Dialogue Between a Priest and a Dying Man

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Dialogue Between a Priest and a Dying Man (original French: Dialogue entre un prêtre et un moribond) is a dialogue written by the Marquis de Sade while incarcerated at the Château de Vincennes in 1782. It is one of the earliest known written works from de Sade to be dated with certainty, and was first published in 1926 together with an edition of Historiettes, Contes et Fabliaux (written originally in 1788). It was subsequently published in English in 1927 by Pascal Covici in a limited, hand-numbered edition of 650 copies.

Plot[edit]

The work expresses the author's atheism by having a dying man (a libertine) tell a priest about what he views as the mistakes of a pious life.

According to John Phillips, Emeritus Professor of French Literature and Culture at London Metropolitan University:

Of all the direct expressions of atheism in Sade's work, the Dialogue... is probably the most incisive and, at the same time, the most artistically satisfying... The influence of Sade's Jesuit training in rhetorical debate is the mainspring of this brilliant dramatic essay, which, as the title suggests, is not so much theatre as philosophical dialogue. But what makes the work charming as well as persuasive is the impish humour that lies behind its characters and situation.[1]

However, Steven Barbone, of San Diego State University notes that:

We can postulate one of two things: Sade was entirely pleased with this manuscript and saw no reason to make any changes to it or Sade completely gave up on the dialogue and had decided to abandon it. The reason for either of these hypotheses is that the manuscript itself contains almost no trace of Sade’s editing. It is up to the reader to divine whether the “Dialogue between the Priest and a Dying Man” is Sade’s position or not. Either way, it is worth reading even in the very unlikely event that it presents a position Sade would have repudiated. (This may be the case: near the beginning of October 1788, Sade himself made a catalogue of his works, and the “Dialogue” is omitted.) [2]:343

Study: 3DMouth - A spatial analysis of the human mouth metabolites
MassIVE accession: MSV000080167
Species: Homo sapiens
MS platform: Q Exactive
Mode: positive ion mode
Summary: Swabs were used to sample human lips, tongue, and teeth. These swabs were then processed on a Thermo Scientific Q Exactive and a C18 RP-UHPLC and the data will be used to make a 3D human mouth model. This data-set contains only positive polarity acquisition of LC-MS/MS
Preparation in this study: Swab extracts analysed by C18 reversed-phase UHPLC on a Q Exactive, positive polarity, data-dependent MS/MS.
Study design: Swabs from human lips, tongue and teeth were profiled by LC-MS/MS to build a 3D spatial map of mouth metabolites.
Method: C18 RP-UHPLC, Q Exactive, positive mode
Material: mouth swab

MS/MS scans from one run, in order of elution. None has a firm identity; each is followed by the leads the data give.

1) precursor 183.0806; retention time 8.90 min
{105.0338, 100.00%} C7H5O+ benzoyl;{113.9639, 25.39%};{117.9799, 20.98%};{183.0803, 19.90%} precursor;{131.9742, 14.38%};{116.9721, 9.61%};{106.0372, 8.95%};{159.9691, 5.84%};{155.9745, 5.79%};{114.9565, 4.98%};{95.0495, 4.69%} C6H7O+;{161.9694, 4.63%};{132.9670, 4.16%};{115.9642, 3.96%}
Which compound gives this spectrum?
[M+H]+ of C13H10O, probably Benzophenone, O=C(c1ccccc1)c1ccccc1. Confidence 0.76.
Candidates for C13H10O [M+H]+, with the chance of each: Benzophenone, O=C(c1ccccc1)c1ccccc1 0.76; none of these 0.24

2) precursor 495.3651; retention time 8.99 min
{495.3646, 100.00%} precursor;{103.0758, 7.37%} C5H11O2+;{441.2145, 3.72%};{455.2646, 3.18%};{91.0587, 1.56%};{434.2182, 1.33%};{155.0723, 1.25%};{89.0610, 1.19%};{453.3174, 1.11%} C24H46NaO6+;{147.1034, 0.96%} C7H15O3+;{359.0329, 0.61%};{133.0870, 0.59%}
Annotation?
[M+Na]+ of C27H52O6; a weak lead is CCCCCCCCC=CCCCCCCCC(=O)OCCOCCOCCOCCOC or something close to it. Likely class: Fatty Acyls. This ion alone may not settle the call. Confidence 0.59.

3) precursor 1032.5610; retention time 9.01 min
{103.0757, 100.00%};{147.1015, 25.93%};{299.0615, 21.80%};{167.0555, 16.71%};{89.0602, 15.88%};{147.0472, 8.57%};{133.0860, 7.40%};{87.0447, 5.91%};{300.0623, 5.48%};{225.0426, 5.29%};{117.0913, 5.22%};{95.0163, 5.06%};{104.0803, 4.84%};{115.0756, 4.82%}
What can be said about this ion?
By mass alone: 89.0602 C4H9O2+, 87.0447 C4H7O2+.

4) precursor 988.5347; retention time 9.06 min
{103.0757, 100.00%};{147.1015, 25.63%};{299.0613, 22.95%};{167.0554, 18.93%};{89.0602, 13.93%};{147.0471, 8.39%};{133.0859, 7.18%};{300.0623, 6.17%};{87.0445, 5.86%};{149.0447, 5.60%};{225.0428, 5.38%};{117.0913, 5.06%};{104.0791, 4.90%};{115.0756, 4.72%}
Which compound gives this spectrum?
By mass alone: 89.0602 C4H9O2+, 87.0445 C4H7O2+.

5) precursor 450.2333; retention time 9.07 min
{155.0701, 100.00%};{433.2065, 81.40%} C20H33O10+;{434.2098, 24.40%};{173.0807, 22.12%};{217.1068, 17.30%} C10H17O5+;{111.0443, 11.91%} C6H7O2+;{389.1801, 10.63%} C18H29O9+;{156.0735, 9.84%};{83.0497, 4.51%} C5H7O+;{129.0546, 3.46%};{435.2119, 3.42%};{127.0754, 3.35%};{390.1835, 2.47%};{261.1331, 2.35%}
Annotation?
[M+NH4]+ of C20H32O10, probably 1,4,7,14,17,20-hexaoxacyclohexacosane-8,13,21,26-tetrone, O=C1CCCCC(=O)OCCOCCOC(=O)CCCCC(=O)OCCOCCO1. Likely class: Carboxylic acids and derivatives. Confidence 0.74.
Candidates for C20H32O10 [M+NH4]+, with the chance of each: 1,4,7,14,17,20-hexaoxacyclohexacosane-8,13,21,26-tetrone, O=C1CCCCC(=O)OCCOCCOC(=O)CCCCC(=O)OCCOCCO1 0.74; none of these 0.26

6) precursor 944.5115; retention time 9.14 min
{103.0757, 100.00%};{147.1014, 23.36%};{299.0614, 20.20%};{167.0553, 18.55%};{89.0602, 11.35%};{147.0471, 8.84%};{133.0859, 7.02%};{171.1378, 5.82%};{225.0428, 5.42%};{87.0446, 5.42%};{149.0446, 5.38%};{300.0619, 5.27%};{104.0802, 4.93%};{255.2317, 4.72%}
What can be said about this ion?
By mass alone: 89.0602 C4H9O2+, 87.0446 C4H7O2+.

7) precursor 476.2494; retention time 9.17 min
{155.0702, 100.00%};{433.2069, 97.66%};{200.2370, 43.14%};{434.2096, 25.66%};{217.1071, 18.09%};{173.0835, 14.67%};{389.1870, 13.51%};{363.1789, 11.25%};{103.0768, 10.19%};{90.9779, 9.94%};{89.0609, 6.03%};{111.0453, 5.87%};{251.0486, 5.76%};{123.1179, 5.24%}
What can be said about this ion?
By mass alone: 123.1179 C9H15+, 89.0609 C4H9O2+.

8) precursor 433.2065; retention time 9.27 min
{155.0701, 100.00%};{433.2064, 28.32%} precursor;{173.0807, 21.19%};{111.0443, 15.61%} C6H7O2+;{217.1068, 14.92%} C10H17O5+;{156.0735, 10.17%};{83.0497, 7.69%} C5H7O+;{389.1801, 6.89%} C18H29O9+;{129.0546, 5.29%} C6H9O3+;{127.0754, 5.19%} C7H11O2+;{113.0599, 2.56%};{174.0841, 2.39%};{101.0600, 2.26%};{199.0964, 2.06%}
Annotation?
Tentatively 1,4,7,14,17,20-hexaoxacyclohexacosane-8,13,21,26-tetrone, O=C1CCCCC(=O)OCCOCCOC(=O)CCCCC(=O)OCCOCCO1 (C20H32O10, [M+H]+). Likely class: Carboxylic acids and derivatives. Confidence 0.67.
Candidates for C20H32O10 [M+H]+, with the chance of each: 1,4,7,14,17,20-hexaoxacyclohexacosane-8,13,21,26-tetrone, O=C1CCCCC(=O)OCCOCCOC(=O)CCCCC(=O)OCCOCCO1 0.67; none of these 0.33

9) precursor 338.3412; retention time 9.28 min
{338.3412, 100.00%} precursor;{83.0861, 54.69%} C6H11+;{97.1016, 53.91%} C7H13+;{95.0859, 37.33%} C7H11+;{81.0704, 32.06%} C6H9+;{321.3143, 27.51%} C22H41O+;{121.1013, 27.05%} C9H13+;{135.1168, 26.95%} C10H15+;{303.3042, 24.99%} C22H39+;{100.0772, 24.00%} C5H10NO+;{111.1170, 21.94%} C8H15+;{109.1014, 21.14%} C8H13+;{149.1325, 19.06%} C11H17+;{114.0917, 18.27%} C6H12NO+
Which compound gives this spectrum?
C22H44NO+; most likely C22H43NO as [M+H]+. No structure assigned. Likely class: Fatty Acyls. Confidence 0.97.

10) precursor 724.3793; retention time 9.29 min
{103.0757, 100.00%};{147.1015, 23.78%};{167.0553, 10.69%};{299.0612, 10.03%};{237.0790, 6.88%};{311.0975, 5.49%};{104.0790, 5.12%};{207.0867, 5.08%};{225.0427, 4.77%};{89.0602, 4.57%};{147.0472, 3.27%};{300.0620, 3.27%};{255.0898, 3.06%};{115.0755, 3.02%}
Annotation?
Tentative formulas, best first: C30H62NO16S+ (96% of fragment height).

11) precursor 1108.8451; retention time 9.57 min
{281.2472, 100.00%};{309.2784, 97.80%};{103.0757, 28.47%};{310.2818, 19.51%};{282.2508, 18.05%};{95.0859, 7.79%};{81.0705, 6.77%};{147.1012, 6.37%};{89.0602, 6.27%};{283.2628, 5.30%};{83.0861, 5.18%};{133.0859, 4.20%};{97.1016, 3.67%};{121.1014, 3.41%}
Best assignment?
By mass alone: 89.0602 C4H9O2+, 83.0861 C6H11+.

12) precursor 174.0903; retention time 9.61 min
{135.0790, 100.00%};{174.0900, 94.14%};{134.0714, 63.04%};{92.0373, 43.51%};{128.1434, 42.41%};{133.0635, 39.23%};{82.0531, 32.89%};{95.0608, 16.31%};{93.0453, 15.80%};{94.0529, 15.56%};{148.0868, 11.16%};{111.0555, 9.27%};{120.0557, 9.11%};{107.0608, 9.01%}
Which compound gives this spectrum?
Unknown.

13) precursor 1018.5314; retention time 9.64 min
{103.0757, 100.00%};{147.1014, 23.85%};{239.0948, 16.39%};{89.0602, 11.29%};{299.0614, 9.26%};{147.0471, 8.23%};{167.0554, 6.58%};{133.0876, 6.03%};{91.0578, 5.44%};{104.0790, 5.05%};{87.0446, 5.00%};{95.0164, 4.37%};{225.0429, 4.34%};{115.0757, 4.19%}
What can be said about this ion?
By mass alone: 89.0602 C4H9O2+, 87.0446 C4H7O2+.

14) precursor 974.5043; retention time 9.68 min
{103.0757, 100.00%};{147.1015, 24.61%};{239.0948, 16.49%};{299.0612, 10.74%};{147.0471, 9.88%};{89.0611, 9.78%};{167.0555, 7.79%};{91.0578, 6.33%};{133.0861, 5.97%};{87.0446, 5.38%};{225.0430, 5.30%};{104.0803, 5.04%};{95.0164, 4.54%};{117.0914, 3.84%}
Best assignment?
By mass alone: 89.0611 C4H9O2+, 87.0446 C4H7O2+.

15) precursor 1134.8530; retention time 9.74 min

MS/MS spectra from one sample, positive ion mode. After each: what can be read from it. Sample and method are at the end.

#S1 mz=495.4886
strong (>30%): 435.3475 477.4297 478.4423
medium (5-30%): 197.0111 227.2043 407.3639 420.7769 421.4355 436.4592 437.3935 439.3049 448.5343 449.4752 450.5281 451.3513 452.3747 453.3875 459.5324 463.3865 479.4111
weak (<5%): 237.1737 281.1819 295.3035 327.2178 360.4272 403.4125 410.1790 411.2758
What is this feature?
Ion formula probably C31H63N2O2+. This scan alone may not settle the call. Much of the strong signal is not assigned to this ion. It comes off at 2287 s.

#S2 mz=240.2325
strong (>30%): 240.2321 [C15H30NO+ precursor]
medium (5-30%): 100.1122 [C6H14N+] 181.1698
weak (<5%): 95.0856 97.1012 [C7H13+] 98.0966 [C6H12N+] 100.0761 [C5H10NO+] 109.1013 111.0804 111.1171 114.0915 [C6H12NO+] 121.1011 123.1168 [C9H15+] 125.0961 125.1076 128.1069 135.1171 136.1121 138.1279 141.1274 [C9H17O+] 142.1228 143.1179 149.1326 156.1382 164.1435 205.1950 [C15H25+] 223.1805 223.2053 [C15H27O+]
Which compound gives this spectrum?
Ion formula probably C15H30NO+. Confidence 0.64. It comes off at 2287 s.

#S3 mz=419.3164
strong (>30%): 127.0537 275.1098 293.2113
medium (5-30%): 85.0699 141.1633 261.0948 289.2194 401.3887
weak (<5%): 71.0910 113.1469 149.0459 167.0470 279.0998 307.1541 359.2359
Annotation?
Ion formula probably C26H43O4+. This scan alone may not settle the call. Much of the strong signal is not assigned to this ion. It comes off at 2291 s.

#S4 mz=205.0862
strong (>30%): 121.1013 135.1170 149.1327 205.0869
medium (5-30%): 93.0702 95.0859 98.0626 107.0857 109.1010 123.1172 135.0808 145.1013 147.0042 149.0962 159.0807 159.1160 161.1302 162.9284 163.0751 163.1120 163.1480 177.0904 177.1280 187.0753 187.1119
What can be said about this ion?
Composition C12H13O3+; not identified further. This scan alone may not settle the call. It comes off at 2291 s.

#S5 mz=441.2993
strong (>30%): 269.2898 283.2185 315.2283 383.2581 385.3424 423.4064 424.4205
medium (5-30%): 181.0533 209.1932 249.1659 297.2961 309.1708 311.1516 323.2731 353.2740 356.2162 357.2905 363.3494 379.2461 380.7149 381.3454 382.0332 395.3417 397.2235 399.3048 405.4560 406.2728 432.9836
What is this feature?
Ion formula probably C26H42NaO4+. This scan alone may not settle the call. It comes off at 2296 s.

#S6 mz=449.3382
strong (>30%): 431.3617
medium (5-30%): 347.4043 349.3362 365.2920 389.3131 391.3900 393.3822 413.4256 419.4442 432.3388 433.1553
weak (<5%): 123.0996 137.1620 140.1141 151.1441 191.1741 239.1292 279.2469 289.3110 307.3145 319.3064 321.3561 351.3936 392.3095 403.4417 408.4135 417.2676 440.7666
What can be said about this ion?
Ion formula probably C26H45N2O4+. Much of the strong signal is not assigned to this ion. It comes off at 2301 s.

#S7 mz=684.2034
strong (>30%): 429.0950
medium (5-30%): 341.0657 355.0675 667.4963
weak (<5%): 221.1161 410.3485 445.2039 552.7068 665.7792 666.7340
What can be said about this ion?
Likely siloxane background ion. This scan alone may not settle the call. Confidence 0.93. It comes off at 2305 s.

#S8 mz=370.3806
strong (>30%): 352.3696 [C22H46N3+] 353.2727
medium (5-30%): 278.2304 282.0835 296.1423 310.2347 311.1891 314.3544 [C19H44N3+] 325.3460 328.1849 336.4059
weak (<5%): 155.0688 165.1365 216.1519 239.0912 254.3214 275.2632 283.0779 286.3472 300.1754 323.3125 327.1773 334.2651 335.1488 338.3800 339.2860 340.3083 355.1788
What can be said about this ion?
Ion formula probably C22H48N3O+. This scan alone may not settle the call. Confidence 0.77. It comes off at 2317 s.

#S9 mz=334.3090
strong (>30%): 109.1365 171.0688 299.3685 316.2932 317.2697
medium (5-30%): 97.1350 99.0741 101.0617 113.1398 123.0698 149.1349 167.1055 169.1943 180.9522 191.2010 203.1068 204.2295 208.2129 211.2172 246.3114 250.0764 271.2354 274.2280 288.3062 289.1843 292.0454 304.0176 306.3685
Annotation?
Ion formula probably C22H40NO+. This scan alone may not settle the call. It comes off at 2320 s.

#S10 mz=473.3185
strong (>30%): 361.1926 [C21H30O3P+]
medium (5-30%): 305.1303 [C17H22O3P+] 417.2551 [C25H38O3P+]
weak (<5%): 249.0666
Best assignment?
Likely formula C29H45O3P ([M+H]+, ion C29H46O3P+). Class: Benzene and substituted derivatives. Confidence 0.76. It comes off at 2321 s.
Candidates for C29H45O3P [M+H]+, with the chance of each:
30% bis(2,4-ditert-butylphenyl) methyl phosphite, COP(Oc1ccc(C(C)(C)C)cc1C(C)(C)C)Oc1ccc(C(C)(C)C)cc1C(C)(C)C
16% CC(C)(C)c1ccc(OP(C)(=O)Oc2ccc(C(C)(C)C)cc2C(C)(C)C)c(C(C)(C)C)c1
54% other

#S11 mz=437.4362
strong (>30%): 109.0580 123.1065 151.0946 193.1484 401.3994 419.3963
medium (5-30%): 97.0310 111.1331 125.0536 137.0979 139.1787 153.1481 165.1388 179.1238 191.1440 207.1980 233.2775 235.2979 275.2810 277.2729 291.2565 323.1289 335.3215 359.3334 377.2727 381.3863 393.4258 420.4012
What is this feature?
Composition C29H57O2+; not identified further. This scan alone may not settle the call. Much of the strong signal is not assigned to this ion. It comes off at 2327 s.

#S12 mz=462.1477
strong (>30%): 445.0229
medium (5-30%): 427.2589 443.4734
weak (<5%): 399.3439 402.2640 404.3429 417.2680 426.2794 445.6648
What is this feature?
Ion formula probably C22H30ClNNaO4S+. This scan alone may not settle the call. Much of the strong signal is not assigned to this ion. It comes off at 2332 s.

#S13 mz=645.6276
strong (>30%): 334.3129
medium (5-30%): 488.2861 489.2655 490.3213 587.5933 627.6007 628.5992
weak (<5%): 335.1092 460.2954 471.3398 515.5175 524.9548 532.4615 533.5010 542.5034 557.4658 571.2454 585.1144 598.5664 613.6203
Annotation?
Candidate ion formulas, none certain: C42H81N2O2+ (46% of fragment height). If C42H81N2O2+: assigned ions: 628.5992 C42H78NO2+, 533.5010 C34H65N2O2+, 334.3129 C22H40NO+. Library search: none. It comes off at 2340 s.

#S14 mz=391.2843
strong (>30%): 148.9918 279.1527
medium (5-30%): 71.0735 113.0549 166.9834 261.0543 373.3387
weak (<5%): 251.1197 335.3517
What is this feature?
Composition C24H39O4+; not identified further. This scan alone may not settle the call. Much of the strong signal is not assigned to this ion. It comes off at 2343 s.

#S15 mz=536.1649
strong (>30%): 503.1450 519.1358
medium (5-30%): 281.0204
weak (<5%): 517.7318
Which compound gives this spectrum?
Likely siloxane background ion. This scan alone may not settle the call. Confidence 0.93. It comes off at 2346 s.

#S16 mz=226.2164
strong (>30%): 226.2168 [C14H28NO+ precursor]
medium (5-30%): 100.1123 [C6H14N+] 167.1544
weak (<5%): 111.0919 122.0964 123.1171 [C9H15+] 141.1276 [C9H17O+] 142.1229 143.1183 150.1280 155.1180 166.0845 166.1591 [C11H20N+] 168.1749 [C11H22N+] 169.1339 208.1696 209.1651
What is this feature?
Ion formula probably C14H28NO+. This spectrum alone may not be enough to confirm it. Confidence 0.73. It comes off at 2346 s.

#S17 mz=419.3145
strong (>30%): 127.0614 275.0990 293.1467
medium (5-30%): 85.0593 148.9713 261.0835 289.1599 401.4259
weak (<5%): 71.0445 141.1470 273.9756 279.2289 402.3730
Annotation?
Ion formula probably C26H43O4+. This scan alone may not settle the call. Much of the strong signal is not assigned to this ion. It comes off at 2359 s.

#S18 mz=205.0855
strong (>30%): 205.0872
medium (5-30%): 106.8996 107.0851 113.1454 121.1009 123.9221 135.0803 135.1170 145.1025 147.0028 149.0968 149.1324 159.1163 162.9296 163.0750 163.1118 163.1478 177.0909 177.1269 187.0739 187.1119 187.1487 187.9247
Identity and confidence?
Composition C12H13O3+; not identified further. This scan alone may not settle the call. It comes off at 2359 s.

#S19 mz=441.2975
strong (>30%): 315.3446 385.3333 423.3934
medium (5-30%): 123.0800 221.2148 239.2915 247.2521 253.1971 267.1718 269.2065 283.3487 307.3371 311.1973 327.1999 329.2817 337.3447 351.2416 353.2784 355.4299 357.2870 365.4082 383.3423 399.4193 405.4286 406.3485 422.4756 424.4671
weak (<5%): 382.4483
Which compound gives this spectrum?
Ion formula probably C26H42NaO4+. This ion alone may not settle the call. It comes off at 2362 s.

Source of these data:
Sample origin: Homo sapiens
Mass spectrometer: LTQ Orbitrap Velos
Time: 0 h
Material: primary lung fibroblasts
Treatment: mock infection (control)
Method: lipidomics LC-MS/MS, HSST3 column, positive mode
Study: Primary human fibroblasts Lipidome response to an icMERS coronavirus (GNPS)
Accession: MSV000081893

Publication history[edit]

Sade completed the notebook which contains the Dialogue on 12 July 1782, while imprisoned at Château de Vincennes.[3] He took the manuscript with him when he was transferred to the Bastille in 1784.[2]:343

Following the Storming of the Bastille on 14 July 1789, Sade's prison writings disappeared (Sade had been moved to Charenton on 4 July), the manuscript of the Dialogue among them. However, it survived in private collections and was sold on at auction a number of times during the nineteenth century.[3] On 6 November 1920 it was bought by Maurice Heine (fr:Maurice Heine) at an auction at the Hôtel Drouot, Paris, and he oversaw its publication in France for the first time in 1926 [4] in a limited edition of 500 copies for which he wrote an introduction.[3]

The Dialogue has been republished in French several times since the 1950s,[5] including in scholarly editions of the works of Sade edited by Gilbert Lely,[6] Le Brun and Pauvert,[7] and Michel Delon.[8]

English translations[edit]

The first English translation was published in the United States by Pascal Covici in 1927, again in a limited edition of 650 numbered copies.[5] The translator was Samuel Putnam. This edition was based on the first French edition and included a translation of Heine's introduction.[9]

In 1929, Haldeman-Julius published the Putnam translation as Little Blue Book #1405, under the title Dialogue between a priest and a dying atheist.[10] A version of this edition (with a short extract from Heine's introduction) was republished in 1997 by Chaz Bufe's See Sharp Press.[11]

Further original English translations have been produced by Leonard de Saint-Yves (1953 [12]), Paul Dinnage (1953,[13] incomplete), Richard Seaver and Austryn Wainhouse (1965.[3] For more on the Seaver/Wainhouse translations of de Sade, see Wyngaard (2013) [14]), Paul J. Gillett (1966 [15]), Nicolas Walter (1982,[16] reprinted 2001[17]), Margaret Crosland (1991 [18]), David Coward (1992 [19]) and Steven Barbone (2000 [2]).